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Country Discussion Topics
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PLEASE HELP! Considering an OIL/Wood Furnace?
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Scott    Posted 10-31-2003 at 21:32:53       [Reply]  [No Email]
I am interested in buying a wood/oil combo furnace. I have it narrowed down to the Charmaster I or the Yukon - Eagle 1. I can only find a couple of posts about them. I am looking for any negative comments about them. I just can't find any information on the internet about them.

Dennis    Posted 01-25-2009 at 06:40:51       [Reply]  [Send Email]
I do not reccomend a YUkon furnace.I have a BIG JACK. I call it BIG JOKE. IT was 20 degres outside this morning 60 degrees inside . to dang cold after spending a lot of money on a YUKON BIG JOKE.. NO they cant tell me why it doesnt heat!!! I had 8 to 10 inches of red hot coals in the furnace no heat to the house.I would definately not BUY another. I hate to see anyone spend a lot of money just to be cold.

CK    Posted 03-05-2009 at 07:35:42       [Reply]  [Send Email]
I have a Bij Jack and it has heated my home really well for 10 years without sign of wear and tear on very little wood compared to the stove I used to have.

Yukon    Posted 02-06-2009 at 11:57:59       [Reply]  [Send Email]
Yukon's are great furnaces that do exactly what they are supposed to do properly installed.

Dennis    Posted 03-05-2009 at 11:17:34       [Reply]  [Send Email]
Thats what you told me also. Mine is properly installed. Piece of junk!!! I bought a Lil House wood furnace works great. The YUKON BIG JOKE big jack burned up a years supply of wood in one month the house was still cold. If you get one you will be cold!!!

Brian    Posted 01-07-2008 at 14:49:56       [Reply]  [Send Email]
I have a Charmaster Wood Oil unit and never use the oil piece too expensive and a pain to keep going. The wood part of the charmaster is a dream I LOVE it. It is so simple and I really do show all my friends my cool furnace it saves me a ton of money and don;t ming feeding it twice a day here in northern VA. I like how i can still heat my house when we lose power. the only down side is I did have a chimney fire when I did not wuite clean it soon enough litterally the day I was going to clean it the chimeny caught fire. Scary but up and running again and love that Charmaster

john    Posted 12-29-2003 at 17:20:02       [Reply]  [Send Email]
i've had a yukon husky (now called eagle-1)oil/wood furnace for about 14 years. i HIGHLY recommend going with the yukon eagle. it's a quality built furnace. our house is ALWAYS warm. 72*- 75* easily. if the wood goes out the oil takes over. load it up around 11:00pm and it's good until about 7:00am.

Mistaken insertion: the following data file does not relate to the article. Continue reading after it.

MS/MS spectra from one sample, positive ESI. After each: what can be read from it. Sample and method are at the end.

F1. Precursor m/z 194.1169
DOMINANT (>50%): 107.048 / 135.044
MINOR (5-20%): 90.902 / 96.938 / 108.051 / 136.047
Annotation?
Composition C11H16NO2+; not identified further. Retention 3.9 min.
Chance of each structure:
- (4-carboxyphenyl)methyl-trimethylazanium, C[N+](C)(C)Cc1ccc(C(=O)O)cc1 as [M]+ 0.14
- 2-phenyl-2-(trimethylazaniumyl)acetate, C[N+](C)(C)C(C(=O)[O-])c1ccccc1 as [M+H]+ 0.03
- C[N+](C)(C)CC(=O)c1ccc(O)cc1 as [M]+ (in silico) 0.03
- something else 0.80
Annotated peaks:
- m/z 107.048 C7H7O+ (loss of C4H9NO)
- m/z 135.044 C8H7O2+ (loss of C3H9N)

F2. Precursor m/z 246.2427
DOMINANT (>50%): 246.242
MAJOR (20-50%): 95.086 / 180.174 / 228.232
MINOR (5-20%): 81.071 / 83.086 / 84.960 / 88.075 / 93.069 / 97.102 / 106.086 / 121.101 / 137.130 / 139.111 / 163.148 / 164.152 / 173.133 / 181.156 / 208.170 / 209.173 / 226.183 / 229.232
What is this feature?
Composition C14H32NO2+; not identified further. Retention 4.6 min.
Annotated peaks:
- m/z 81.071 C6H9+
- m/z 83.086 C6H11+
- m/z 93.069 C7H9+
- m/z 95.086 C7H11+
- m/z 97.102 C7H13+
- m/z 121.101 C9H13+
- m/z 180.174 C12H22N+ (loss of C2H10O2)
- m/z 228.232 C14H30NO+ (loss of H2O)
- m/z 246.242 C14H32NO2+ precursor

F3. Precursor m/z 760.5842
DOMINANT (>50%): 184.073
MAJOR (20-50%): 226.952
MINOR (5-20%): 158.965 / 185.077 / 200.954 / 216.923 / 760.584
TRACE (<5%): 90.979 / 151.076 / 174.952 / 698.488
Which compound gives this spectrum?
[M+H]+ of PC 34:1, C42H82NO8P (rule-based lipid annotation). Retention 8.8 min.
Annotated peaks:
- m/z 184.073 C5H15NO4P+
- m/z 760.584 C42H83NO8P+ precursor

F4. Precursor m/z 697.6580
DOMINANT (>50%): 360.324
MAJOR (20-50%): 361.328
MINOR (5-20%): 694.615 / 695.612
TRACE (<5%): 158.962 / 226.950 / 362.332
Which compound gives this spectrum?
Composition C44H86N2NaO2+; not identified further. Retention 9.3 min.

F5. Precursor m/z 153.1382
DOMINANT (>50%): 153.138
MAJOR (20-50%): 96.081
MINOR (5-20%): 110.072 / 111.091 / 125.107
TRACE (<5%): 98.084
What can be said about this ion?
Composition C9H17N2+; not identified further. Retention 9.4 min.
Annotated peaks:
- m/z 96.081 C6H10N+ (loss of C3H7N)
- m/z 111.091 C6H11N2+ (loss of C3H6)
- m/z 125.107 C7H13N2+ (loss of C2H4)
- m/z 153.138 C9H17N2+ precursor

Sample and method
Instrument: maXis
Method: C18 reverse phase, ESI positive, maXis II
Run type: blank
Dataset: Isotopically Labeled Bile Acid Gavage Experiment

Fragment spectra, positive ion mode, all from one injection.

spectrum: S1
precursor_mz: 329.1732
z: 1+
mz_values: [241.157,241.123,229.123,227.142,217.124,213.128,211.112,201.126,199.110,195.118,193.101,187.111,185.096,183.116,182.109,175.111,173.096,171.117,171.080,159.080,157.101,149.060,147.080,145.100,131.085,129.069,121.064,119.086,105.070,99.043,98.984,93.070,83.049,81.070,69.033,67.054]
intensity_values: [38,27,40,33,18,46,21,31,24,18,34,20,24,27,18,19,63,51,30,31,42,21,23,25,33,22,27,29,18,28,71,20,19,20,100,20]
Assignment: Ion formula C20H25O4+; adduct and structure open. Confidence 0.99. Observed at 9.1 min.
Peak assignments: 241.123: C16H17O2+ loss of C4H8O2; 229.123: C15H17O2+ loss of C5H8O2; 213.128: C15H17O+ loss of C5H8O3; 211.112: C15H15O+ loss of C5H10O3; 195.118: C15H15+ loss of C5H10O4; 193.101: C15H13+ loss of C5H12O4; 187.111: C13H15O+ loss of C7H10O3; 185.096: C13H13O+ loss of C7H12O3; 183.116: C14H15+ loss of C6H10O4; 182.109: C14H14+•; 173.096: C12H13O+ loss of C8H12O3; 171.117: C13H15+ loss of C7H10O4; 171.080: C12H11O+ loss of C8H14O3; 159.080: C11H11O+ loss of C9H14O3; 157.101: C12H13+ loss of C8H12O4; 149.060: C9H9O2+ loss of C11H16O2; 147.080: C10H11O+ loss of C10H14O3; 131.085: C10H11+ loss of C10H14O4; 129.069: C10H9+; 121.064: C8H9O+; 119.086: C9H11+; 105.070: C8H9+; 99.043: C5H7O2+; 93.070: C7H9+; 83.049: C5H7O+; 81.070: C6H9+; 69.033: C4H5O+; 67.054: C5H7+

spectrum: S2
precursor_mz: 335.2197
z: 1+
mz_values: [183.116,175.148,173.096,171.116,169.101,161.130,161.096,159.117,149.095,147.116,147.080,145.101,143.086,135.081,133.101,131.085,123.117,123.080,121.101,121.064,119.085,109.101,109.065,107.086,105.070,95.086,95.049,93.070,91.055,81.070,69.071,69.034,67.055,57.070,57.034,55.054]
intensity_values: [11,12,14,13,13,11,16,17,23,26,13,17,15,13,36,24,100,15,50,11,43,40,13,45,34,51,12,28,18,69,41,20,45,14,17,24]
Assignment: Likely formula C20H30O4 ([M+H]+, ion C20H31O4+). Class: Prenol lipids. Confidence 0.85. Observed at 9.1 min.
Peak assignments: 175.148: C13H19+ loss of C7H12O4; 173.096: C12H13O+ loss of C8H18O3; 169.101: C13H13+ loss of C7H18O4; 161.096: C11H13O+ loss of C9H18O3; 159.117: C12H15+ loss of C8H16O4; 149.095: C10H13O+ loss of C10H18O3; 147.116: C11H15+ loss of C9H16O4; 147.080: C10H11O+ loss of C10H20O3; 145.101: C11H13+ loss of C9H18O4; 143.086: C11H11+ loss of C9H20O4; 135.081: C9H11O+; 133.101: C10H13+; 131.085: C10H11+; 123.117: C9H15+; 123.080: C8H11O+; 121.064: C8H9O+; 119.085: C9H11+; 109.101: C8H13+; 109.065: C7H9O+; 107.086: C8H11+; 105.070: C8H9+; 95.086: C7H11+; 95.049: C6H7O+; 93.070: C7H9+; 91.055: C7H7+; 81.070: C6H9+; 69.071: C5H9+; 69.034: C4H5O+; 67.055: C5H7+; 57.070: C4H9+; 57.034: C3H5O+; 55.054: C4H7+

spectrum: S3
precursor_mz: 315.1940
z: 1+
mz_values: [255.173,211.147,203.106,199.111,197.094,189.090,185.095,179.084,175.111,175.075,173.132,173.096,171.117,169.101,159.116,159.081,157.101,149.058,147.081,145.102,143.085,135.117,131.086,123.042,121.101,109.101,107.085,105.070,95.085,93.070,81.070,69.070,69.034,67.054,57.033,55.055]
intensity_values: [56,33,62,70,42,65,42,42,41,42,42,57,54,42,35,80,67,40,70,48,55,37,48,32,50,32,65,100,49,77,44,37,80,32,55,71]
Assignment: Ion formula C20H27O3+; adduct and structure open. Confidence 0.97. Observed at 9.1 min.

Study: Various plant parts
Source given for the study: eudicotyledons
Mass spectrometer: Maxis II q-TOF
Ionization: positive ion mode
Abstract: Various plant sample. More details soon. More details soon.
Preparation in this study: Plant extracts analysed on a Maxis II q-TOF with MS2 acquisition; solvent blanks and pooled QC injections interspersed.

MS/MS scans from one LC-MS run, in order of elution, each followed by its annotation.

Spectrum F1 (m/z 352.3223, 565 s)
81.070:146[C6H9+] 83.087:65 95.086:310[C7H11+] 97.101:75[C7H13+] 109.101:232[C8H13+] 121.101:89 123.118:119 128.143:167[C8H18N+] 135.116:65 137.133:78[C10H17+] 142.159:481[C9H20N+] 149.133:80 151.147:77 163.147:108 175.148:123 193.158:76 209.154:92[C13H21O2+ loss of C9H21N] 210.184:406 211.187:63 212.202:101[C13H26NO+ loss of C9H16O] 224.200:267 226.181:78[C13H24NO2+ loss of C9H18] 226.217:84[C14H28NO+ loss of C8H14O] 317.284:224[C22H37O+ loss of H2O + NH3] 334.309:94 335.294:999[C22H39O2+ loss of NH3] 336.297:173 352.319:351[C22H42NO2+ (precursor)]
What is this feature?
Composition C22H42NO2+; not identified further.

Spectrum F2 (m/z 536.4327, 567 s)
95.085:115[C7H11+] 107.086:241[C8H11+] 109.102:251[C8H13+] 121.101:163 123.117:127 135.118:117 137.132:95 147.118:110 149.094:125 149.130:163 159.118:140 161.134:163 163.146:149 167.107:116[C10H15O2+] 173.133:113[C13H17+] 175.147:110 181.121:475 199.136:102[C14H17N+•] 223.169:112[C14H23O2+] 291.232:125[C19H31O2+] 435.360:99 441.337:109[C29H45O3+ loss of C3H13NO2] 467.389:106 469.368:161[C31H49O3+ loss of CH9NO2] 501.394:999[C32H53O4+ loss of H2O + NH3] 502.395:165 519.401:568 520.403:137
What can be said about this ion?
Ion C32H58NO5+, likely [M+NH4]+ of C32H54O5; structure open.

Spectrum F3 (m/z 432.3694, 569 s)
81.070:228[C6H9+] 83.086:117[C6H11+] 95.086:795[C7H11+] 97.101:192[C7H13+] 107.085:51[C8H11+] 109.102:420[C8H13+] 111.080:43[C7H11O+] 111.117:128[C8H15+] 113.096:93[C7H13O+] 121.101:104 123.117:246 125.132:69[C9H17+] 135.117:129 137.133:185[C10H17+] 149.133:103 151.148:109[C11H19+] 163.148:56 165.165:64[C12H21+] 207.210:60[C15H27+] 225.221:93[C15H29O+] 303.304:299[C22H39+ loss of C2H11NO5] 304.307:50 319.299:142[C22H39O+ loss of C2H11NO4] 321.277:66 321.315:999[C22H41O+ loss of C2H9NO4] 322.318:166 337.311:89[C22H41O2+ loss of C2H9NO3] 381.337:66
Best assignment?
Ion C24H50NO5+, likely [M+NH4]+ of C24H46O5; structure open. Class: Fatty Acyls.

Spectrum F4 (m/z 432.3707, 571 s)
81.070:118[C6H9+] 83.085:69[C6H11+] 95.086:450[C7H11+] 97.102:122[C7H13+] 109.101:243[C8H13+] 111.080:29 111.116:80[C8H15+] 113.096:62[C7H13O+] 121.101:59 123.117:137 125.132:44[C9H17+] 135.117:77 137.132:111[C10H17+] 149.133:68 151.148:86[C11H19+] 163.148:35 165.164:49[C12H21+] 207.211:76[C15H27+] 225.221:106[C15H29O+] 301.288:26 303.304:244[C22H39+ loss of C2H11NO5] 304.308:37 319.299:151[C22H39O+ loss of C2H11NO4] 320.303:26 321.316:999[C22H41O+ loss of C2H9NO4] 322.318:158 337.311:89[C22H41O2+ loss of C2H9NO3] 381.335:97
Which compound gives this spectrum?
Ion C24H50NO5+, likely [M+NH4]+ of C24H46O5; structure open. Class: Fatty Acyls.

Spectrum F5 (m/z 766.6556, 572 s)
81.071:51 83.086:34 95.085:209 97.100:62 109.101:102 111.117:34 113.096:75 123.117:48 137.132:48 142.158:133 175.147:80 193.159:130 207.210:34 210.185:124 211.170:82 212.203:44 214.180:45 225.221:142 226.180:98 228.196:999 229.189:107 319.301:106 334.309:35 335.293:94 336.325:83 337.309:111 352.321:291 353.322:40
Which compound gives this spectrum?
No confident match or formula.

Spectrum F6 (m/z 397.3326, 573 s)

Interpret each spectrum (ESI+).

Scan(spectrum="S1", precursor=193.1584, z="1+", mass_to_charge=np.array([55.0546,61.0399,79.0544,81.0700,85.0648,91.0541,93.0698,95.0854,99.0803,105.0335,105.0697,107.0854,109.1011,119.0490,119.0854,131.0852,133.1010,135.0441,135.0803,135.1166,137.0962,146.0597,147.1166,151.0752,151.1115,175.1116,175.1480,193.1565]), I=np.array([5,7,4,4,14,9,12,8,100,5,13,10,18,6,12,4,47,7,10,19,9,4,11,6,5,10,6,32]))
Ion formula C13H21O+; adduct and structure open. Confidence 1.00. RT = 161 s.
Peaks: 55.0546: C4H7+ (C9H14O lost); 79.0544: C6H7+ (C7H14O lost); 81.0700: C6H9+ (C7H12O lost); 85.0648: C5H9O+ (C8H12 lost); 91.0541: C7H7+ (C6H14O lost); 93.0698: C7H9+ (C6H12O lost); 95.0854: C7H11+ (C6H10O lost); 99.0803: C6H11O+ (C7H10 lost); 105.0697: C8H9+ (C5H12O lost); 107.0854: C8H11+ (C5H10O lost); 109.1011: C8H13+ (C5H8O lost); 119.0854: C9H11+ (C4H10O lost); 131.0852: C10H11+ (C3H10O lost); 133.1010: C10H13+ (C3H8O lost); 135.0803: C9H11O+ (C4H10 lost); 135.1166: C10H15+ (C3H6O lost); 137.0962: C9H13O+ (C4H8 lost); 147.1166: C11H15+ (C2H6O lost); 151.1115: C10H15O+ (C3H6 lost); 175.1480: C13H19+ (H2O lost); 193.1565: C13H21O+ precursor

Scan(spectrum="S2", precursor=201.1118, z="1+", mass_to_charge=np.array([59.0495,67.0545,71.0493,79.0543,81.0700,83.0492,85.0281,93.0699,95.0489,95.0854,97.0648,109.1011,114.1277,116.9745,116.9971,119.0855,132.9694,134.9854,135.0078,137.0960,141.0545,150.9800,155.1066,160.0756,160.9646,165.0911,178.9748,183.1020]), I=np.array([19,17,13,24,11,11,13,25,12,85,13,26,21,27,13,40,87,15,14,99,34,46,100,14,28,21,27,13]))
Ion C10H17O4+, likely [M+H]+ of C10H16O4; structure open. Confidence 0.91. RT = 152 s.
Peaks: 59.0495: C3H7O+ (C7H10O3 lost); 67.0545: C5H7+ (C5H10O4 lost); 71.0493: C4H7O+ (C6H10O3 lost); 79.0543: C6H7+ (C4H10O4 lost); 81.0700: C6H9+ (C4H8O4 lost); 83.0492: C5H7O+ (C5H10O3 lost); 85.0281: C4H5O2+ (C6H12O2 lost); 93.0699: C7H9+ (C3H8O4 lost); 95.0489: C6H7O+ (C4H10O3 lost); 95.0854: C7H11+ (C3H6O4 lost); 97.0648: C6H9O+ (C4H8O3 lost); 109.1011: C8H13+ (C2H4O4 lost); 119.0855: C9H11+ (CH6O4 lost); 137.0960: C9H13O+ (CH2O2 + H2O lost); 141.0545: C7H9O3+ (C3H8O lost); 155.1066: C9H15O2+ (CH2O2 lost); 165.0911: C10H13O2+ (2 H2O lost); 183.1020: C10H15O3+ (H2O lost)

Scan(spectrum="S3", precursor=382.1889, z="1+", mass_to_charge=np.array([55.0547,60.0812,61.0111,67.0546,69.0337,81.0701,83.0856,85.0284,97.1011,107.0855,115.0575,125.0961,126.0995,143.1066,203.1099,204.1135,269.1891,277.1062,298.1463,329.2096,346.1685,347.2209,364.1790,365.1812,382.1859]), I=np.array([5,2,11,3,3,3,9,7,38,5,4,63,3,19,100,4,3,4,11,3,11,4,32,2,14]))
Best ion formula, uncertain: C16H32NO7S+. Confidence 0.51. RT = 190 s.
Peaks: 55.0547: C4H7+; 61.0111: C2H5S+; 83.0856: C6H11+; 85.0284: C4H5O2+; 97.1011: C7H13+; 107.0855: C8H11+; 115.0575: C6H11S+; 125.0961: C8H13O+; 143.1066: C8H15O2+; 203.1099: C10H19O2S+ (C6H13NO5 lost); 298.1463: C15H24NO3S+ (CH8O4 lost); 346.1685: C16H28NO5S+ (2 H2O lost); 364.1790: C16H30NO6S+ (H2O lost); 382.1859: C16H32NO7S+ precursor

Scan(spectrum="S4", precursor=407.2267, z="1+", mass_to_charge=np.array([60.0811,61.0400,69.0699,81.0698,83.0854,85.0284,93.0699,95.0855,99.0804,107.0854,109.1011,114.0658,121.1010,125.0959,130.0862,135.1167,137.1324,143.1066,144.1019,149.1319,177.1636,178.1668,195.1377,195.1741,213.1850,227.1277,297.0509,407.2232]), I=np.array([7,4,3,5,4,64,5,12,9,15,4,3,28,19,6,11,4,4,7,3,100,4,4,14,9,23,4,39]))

on the negative side. i need to clean the horizontal portion of the flu pipe going to the chimmeny about once a month. the vertical portion stays clean for years. the furnace is twice the size i need for my house so the fire smolders alot if it's not very cold outside which builds up some creasote. not a big hassle. they made it very easy to clean.
i found if i use the oil a few mild days a month it keeps the oil burner chamber clean.
good luck

Ludwig    Posted 11-01-2003 at 05:40:47       [Reply]  [No Email]
I guess I'm in agreement with the folks over at woodheat, wood is a great space heater, put a woodstove in a room where you need heat and it'll be great, attempt to use wood for distributed heat and it'll be a bother.
Back in the day my friend's parents had a wood/coal/oil furnace. Getting the wood fire going was a hassle and it was a bother going downstairs to reload it ever 2 or 3 hours when burning wood, but they burned nothing but pallets (hauled pallets home all summer) and considering the cost of the fuel it was probably worth it. Still they're house was always cold until they got a wood burning kitchen stove which kept everything nice and toasty.

BOSS    Posted 11-01-2003 at 04:16:32       [Reply]  [No Email]
I have Central Boiler and I love it!! only burns wood....and any other combustable thing you need to burn to produce heat.
I have found a problem in the hoses going to and from your house though. If they are out in the weather they will crack. It took about 2 years to crack. I am going to fix 2 sections of mine today. Not a big job, but I wish someone would have told me. They are about 3 foot each. easy to do, but one of those wet jobs.
And it takes aboput a season to really figure out how the wood burns. Onced you havew that figured out, you got it made.

BEEN THERE    Posted 11-01-2003 at 03:07:56       [Reply]  [No Email]
PROBLEM, most Gas or oil fired units have a flame out senser,if You burn wood that is not absolutely bone dry, soot will build up on the senser and it will not allow the oil/gas burner to function. Have such a unit, gave up ever using the gas side,just a BIG waste of money that detracts from efficiency of the wood side.

Rustybones    Posted 11-01-2003 at 03:48:42       [Reply]  [Send Email]
We have had both. We have also given up on both. We are now using a CORN BURNING stove. Might want to check them out. Ours is a St. Croix

deadcarp    Posted 11-01-2003 at 07:41:38       [Reply]  [No Email]
they couldn't (didn't want to - understandably) make a boiler to fit my hole at the time, but the guy at charmaster couldn't have been more helpful - he let me wander around his place for a long time, answered questions and i finally welded up a boiler that fit the hole and incorporates a lot of charmaster features. after 7 seasons of use, i'd call it a good unit and darn good folks to deal with. you walk in there and they only care about heating your place - they have a real handy log fork too! :)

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